In the presence of God he saw how transient were all worldly things, and he saw also the end of them, and the end of a thing is the great test of it. The Christian, who can rejoice in the hope of the glory of God, and who knows that he is an heir of God and a joint heir with Christ Jesus, will not covet the worldly goods of a man who is without Christ, without God and without hope in the world. But it is in the presence of God that these things become real. As Asaph saw things as they really were he was greatly humbled, and rightly so. He had misjudged God in his blind ignorance, he had been as a beast and yet he learnt that God had been patient with him, and had waited to show him things as they were. In spite of his foolishness, God had upheld him. Even though his faith had been shaken and his foot had well nigh slipped, yet God had held him up with His right hand. And he learnt more, even that God would not abandon him, but that He would guide him with His counsel through all the maze of life and afterwards receive him into glory.

What more could he desire than that? To be the object of God's special care: to be guided through every difficulty in life by God's counsel, not blindly nor by bit and bridle as a horse or a mule, but instructed step by step, and led as being instructed, and growing in intelligence and in the knowledge of God as each difficulty is overcome; and at last of all to be received into God's glory! Surely every question was settled and quietness and confidence must have taken the place of distress and distrust in the heart of Asaph!

And it was even so, for he breaks out into worship, the worship of a mind at rest and a heart satisfied. "Whom have I in heaven but Thee? and there is none upon earth that I desire beside Thee." God became his present and everlasting portion.

Shall we be behind Asaph in our knowledge of God? Greater light shines for us than shone for him, yet if it is to shine into us, illuminating us, and filling us with the knowledge of God, we must draw near to Him. It is in His presence in the sanctuary that we see everything clearly. How good it is for us that the light shines in the face of Jesus, the sinners' Friend and Saviour. Men do not commit themselves and their lives to God because they do not trust Him. And they do not trust Him because they doubt His justice. They see the wicked prosper and they ask, Can God be just? Some calamity befalls them and they blame God for their trouble. Even Christians have been known to question God's dealings with them. But we cannot judge what is right by the sight of our eyes, we need faith, and it is in the presence of God that our faith grows and is strengthened and our fears disappear. We learn that God's way is perfect. He is a just God and a Saviour. He cares for us, and will bring every trial to a right issue. Yes, in the presence of God our outlook is changed, and what is greater, we are changed.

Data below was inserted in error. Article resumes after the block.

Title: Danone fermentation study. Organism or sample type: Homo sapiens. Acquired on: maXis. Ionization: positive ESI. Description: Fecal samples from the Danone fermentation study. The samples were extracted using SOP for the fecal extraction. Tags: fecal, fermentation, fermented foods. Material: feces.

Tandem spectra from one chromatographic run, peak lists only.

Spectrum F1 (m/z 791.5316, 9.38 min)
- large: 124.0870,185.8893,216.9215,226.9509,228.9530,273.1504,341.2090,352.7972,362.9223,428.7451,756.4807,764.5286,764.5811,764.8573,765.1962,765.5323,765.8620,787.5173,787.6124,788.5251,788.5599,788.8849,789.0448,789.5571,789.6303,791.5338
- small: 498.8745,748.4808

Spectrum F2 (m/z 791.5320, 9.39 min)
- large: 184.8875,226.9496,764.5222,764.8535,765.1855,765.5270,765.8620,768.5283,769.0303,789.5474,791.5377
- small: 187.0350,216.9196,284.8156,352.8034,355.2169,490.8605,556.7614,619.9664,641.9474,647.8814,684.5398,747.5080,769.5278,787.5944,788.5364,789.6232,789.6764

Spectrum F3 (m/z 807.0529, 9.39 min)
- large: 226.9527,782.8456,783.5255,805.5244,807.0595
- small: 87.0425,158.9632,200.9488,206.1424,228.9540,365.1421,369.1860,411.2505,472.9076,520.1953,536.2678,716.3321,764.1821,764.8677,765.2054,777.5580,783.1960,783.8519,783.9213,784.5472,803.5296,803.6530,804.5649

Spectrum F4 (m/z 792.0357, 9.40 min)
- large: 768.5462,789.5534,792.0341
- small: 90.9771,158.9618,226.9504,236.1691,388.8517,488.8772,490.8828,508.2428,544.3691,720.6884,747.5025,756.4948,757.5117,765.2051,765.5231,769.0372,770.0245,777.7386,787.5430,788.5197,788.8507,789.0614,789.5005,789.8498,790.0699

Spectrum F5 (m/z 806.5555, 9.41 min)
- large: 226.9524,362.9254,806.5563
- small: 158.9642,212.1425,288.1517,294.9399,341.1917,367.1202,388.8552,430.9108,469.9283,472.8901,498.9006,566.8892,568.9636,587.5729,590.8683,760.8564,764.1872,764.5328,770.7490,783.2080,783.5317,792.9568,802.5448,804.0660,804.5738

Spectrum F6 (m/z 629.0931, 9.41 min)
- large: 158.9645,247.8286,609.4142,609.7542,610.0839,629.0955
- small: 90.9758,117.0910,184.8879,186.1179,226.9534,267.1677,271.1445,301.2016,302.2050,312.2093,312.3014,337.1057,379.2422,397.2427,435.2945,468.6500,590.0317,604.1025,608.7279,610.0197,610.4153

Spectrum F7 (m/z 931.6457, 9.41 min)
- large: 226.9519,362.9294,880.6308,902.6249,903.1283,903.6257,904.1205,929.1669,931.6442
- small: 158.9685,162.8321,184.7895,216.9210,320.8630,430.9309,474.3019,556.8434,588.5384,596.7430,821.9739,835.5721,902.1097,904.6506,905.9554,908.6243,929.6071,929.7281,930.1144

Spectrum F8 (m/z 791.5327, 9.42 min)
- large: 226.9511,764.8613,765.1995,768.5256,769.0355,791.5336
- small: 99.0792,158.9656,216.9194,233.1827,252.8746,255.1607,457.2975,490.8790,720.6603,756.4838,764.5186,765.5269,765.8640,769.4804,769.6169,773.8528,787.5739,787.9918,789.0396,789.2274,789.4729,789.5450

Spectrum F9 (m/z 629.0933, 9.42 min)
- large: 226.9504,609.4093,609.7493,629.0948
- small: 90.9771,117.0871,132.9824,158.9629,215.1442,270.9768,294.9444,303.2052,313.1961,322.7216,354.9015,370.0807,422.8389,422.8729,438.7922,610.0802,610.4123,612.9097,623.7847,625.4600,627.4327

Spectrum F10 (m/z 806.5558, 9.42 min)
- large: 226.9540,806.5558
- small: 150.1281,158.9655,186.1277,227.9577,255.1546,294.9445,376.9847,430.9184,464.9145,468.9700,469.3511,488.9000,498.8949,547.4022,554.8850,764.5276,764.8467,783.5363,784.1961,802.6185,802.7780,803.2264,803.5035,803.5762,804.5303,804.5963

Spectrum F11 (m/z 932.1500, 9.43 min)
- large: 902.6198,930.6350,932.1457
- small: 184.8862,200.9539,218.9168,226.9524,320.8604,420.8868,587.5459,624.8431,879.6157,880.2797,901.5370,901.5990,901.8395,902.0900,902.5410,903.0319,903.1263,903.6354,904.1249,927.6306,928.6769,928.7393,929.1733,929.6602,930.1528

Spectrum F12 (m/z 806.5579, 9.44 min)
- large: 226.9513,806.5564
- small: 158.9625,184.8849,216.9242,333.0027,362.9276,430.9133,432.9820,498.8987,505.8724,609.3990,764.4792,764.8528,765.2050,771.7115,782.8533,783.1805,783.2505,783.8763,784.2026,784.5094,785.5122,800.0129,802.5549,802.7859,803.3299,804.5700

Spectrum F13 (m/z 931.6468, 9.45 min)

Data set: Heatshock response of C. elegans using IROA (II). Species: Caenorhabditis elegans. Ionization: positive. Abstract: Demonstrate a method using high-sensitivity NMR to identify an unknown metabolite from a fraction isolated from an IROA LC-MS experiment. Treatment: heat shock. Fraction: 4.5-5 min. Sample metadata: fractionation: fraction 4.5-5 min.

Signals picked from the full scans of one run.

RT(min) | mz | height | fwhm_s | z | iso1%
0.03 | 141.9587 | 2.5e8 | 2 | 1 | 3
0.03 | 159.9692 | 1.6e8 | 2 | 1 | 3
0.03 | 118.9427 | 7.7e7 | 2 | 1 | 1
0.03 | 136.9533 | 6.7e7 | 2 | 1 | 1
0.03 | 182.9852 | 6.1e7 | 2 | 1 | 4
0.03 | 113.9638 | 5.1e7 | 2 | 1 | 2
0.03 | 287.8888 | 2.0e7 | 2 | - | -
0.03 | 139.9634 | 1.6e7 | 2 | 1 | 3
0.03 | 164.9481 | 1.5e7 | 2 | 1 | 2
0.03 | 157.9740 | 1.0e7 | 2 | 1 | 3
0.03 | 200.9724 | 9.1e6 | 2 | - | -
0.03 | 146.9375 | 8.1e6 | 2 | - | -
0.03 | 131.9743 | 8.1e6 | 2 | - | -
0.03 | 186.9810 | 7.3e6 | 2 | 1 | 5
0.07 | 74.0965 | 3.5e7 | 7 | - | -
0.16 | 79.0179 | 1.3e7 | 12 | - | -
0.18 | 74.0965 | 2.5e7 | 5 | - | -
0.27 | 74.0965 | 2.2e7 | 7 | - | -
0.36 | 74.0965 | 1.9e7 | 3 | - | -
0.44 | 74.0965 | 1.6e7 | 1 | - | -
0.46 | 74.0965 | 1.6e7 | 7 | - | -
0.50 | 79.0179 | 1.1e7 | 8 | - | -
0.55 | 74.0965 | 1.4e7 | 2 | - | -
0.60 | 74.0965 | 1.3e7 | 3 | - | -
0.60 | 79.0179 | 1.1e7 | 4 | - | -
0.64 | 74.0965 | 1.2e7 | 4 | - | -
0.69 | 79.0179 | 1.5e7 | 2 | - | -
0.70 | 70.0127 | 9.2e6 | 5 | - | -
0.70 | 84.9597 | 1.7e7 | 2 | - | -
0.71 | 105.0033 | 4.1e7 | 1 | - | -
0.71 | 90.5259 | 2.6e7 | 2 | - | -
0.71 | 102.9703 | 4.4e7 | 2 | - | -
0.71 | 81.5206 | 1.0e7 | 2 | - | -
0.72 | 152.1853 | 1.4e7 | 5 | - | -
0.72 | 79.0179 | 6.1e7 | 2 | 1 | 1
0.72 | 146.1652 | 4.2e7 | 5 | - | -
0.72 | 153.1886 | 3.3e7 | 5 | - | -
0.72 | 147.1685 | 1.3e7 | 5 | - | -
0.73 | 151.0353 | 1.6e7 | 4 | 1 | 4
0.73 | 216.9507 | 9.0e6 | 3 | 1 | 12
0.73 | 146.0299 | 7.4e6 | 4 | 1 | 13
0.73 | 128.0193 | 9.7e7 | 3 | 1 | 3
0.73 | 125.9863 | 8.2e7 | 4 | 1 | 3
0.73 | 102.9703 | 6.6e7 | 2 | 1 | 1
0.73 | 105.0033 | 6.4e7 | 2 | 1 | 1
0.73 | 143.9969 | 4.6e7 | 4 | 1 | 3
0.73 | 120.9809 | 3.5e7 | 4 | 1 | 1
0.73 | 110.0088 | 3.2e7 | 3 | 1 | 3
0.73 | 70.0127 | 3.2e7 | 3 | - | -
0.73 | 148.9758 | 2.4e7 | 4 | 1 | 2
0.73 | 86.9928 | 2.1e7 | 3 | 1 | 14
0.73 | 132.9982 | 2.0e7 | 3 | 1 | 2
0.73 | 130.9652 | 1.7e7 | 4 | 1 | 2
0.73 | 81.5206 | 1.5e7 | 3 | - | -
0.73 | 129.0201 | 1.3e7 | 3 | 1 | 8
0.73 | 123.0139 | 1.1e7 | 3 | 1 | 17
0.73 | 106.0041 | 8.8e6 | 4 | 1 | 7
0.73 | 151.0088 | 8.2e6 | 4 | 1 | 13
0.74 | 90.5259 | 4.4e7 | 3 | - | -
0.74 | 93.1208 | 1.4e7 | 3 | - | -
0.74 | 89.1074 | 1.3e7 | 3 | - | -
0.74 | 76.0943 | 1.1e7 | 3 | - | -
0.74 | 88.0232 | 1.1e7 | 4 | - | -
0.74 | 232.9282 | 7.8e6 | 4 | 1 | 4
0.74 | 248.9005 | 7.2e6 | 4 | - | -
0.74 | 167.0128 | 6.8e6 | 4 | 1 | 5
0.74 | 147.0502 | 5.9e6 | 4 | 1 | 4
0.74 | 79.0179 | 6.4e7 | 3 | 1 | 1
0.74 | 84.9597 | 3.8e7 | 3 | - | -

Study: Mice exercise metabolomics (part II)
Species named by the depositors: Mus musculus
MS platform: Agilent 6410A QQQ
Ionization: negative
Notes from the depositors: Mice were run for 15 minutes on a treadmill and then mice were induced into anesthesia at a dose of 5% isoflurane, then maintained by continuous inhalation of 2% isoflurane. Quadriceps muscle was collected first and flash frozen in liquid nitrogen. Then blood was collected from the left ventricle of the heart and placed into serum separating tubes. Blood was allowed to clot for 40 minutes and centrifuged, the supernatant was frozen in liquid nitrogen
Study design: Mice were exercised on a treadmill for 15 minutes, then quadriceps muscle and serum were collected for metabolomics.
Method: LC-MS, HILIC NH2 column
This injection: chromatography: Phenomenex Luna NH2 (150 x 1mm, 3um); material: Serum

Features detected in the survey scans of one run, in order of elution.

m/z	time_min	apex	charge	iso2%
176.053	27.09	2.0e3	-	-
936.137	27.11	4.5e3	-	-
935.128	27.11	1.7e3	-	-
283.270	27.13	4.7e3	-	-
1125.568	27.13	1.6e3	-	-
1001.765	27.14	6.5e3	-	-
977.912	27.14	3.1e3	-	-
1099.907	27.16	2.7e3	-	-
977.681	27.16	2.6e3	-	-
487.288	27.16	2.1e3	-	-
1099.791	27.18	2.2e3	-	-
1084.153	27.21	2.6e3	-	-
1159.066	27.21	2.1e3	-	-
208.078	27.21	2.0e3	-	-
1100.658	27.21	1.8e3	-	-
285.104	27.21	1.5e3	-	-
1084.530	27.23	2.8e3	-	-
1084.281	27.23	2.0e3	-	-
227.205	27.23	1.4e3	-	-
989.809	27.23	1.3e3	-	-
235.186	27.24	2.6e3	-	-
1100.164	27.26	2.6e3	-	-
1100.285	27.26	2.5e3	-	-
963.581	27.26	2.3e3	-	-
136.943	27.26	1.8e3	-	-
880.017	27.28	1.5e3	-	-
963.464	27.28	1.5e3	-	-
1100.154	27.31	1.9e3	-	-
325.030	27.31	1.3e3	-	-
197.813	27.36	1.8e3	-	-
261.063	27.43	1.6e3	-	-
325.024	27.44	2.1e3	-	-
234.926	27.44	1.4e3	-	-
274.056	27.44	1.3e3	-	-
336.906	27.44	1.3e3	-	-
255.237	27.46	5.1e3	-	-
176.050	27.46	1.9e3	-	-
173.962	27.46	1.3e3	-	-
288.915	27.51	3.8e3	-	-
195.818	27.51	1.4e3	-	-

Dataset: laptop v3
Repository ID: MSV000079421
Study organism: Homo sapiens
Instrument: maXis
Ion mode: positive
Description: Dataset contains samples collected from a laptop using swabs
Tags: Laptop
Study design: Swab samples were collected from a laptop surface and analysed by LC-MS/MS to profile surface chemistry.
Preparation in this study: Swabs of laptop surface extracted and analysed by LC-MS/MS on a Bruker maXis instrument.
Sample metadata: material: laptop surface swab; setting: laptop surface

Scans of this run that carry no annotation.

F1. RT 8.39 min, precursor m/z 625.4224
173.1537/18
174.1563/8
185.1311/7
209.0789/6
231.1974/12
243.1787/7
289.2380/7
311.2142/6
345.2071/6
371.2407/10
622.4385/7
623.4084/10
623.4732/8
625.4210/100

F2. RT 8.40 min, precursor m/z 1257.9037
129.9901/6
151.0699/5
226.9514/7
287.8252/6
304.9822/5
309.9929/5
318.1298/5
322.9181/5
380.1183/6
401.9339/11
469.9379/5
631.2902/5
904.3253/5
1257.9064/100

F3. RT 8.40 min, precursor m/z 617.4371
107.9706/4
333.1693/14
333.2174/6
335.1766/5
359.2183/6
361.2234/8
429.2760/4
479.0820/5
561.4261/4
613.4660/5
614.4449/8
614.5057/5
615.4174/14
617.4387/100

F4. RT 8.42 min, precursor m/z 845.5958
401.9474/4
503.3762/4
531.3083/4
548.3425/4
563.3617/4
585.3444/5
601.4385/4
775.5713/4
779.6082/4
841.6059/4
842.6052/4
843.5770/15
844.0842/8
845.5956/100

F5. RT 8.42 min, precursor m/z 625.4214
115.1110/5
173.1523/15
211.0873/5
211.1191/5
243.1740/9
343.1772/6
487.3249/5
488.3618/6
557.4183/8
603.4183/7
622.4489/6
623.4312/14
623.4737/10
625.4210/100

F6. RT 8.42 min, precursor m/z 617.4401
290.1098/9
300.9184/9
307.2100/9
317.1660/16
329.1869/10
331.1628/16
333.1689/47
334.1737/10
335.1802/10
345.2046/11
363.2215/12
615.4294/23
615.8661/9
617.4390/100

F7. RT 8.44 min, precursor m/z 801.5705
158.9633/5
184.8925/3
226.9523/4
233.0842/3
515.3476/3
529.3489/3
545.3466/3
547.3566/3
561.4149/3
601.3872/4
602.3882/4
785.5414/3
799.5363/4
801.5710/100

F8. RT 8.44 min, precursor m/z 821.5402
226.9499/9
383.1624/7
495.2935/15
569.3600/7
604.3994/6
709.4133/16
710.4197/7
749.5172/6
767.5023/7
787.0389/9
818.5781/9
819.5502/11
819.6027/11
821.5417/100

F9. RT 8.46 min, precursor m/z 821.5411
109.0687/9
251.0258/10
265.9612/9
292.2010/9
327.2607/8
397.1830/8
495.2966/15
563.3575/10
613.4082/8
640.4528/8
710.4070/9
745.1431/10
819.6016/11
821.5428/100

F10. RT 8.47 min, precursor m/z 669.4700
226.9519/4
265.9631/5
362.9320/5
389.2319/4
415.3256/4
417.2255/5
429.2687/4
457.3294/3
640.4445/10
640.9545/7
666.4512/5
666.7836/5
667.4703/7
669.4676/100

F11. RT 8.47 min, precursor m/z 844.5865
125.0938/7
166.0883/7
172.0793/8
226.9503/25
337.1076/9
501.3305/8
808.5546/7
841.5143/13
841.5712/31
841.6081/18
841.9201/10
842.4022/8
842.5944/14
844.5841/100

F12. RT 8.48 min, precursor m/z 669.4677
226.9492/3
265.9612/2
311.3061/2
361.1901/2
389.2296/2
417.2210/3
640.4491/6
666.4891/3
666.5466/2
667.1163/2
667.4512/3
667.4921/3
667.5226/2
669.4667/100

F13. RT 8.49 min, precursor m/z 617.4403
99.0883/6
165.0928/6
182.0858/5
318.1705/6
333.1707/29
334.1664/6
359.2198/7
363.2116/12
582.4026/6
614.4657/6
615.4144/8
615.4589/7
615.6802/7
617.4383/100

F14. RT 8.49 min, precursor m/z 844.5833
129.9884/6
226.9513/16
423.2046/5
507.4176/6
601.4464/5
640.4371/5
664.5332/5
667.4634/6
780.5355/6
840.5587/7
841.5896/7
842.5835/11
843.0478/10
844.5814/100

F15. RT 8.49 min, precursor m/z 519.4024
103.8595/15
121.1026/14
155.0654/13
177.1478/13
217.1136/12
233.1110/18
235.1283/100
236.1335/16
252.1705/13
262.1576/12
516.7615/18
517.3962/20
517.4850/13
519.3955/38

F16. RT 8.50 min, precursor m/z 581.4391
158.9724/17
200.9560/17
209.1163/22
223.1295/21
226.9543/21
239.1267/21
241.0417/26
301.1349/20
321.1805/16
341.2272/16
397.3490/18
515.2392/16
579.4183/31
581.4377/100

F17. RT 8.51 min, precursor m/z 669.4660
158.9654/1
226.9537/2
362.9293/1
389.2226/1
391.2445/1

Was not Hannah changed in 1 Samuel 1 when having knelt in the sanctuary and poured out her grief before God, she arose and went her way and her countenance was no more sad?

Was not Thomas changed when in the presence of his Lord, having seen the wounds in His hands and side, he cast his depression and unbelief to the winds and confessed, "My Lord and my God"?

Was not Mary changed when she bent in adoration at the feet of Jesus, and arose to carry about in her person the fragrance of the spikenard that she had poured upon Him, unmoved by the criticism of her brethren?

Was not Paul changed, when having three times sought the presence of the Lord about the thorn that galled him, he cried, "Most gladly therefore will I rather glory in my infirmities"?

Yes, and we shall be changed as we behold the glory of the Lord in His sanctuary. The burdens and buffetings of life may remain, and circumstances be unchanged, but we shall be changed, and become rich in faith, and they will become the opportunities for us to show how great is our God. No longer shall we murmur at the inequalities of life but refreshed in the sanctuary we shall joy in God through our Lord Jesus Christ.